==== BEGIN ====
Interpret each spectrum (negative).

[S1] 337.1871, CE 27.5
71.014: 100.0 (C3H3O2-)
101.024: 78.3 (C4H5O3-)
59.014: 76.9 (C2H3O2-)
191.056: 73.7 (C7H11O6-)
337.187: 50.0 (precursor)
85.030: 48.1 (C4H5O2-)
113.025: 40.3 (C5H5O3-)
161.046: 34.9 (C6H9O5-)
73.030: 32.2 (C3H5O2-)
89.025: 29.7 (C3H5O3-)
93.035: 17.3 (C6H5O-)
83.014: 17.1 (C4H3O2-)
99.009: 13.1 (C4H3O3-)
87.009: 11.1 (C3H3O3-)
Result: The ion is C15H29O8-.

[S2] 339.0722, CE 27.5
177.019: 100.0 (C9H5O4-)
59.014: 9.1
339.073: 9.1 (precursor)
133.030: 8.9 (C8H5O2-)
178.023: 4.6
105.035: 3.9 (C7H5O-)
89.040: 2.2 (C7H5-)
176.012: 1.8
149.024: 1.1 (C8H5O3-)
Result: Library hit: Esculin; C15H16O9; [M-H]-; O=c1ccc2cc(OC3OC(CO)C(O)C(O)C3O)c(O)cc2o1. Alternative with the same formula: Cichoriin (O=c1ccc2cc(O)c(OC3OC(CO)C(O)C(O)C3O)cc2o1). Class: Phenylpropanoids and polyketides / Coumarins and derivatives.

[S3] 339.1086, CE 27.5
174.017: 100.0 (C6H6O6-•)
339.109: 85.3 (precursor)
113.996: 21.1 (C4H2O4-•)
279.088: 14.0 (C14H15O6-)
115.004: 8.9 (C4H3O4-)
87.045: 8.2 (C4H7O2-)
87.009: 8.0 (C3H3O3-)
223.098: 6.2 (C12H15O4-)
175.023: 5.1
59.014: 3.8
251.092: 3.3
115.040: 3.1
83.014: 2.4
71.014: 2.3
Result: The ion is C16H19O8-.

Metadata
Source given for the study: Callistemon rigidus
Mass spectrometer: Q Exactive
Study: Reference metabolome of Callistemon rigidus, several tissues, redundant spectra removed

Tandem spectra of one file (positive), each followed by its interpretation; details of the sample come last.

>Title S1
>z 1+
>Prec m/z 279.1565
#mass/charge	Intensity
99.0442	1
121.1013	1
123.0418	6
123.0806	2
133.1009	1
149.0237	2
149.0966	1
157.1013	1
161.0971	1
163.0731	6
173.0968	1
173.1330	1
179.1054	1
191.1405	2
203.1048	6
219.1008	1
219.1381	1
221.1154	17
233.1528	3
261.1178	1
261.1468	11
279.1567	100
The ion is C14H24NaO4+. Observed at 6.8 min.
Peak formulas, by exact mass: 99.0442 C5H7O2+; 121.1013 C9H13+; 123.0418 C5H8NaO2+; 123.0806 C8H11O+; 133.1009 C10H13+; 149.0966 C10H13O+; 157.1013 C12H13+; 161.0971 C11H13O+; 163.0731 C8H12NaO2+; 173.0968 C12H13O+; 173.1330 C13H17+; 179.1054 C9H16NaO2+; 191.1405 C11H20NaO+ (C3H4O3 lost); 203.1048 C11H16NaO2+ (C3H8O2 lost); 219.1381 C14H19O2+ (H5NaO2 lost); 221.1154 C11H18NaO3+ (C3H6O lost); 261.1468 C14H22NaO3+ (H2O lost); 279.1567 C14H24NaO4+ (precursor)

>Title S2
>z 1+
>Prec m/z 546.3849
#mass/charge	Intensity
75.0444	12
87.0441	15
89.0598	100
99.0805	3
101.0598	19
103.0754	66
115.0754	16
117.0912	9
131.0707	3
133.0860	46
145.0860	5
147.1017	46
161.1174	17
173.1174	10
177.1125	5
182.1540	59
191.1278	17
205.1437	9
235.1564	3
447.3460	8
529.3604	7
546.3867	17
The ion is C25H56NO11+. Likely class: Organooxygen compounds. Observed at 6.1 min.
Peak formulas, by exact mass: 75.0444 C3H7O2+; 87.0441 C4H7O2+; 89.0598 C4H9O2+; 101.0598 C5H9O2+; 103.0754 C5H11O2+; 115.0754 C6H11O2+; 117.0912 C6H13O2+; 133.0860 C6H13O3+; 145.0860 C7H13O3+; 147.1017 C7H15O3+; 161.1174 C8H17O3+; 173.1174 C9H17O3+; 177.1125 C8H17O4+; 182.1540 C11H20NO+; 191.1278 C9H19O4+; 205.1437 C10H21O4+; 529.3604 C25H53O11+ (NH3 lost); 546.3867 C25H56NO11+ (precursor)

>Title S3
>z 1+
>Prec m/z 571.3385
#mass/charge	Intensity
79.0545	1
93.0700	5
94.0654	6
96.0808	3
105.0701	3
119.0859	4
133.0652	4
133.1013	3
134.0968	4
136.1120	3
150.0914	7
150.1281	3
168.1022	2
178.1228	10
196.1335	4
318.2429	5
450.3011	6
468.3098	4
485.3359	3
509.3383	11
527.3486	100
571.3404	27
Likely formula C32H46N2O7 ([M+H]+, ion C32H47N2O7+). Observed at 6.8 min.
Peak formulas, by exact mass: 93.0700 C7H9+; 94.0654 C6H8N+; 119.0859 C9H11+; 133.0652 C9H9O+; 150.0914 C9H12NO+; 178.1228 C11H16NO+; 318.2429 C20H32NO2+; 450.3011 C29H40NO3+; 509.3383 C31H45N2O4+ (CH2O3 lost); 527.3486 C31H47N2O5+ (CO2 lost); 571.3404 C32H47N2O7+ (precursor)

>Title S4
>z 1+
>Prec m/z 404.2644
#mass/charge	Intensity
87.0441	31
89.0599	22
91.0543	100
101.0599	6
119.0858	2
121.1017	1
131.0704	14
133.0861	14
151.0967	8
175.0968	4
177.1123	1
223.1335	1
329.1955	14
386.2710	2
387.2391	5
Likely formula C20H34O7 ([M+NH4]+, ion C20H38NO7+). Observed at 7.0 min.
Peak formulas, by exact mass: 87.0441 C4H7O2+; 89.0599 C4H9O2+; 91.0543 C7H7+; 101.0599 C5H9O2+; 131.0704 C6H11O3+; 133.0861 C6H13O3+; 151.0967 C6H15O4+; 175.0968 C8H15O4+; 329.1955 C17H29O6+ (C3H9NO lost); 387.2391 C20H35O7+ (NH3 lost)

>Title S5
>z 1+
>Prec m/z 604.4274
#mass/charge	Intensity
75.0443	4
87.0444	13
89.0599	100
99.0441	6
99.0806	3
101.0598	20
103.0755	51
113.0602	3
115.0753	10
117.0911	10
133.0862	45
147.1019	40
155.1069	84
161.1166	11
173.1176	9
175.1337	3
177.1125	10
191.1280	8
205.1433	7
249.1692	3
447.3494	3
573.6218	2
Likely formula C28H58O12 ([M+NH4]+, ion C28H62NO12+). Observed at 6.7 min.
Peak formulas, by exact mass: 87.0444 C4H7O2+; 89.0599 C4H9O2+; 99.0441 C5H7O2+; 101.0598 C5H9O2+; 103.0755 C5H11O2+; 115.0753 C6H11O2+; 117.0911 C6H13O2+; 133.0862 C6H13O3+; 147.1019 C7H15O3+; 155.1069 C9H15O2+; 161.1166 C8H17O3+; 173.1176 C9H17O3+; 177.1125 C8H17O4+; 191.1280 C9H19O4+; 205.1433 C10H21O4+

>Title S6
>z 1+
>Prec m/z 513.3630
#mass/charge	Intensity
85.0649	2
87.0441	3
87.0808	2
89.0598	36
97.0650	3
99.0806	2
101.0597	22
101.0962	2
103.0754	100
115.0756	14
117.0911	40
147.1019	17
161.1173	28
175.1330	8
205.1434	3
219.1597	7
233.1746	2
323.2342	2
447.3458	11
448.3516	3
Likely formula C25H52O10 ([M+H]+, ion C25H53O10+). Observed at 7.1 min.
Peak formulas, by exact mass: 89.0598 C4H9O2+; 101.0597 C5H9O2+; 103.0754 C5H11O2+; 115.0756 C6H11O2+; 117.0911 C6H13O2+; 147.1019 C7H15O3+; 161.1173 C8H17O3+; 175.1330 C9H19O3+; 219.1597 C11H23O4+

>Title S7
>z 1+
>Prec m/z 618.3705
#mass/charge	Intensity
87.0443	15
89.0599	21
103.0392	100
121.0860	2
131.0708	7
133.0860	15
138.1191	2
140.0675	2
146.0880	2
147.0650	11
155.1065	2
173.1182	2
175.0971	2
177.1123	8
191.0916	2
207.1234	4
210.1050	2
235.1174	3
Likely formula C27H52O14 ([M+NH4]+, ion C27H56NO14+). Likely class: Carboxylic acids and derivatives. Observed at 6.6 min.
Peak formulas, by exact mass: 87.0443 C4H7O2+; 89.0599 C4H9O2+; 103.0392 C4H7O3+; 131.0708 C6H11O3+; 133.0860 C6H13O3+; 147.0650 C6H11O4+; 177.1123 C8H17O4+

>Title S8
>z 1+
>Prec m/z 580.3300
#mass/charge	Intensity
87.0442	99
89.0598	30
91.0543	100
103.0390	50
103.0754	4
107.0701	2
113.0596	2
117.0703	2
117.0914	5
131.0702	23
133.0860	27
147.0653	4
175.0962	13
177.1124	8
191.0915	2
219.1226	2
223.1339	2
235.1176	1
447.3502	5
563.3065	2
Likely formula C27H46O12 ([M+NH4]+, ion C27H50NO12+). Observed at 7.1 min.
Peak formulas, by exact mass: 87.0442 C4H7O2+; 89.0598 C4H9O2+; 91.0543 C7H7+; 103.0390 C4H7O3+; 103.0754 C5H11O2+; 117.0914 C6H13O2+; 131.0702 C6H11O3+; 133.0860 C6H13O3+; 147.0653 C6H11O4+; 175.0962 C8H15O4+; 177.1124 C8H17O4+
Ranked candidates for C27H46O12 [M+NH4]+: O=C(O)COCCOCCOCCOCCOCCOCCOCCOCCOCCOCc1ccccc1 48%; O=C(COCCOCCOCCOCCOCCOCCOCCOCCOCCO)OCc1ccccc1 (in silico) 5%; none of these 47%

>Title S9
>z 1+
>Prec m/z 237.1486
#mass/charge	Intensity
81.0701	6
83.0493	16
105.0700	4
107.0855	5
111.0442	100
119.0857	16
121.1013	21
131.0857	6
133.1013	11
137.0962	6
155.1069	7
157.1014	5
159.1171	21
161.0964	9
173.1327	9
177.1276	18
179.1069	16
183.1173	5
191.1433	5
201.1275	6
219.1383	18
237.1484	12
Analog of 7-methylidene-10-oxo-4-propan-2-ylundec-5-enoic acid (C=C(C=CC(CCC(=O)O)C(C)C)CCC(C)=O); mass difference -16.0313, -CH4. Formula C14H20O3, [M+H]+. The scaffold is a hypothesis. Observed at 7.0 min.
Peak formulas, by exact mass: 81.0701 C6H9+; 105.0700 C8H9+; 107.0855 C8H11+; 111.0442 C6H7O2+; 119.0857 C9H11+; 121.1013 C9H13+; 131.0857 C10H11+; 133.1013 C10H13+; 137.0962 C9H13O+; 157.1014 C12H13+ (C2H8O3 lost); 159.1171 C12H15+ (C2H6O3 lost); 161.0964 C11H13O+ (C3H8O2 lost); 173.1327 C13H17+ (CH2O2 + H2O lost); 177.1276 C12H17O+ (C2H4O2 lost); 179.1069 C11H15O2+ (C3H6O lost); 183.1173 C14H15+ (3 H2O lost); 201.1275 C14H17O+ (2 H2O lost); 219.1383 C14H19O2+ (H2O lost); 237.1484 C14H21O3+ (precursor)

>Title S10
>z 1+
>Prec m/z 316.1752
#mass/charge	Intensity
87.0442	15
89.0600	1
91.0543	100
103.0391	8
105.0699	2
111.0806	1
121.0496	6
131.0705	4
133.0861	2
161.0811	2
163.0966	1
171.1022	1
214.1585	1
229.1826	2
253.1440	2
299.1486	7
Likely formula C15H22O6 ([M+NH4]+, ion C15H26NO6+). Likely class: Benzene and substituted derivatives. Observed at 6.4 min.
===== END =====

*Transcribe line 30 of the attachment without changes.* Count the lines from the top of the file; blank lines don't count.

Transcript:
174.017: 100.0 (C6H6O6-•)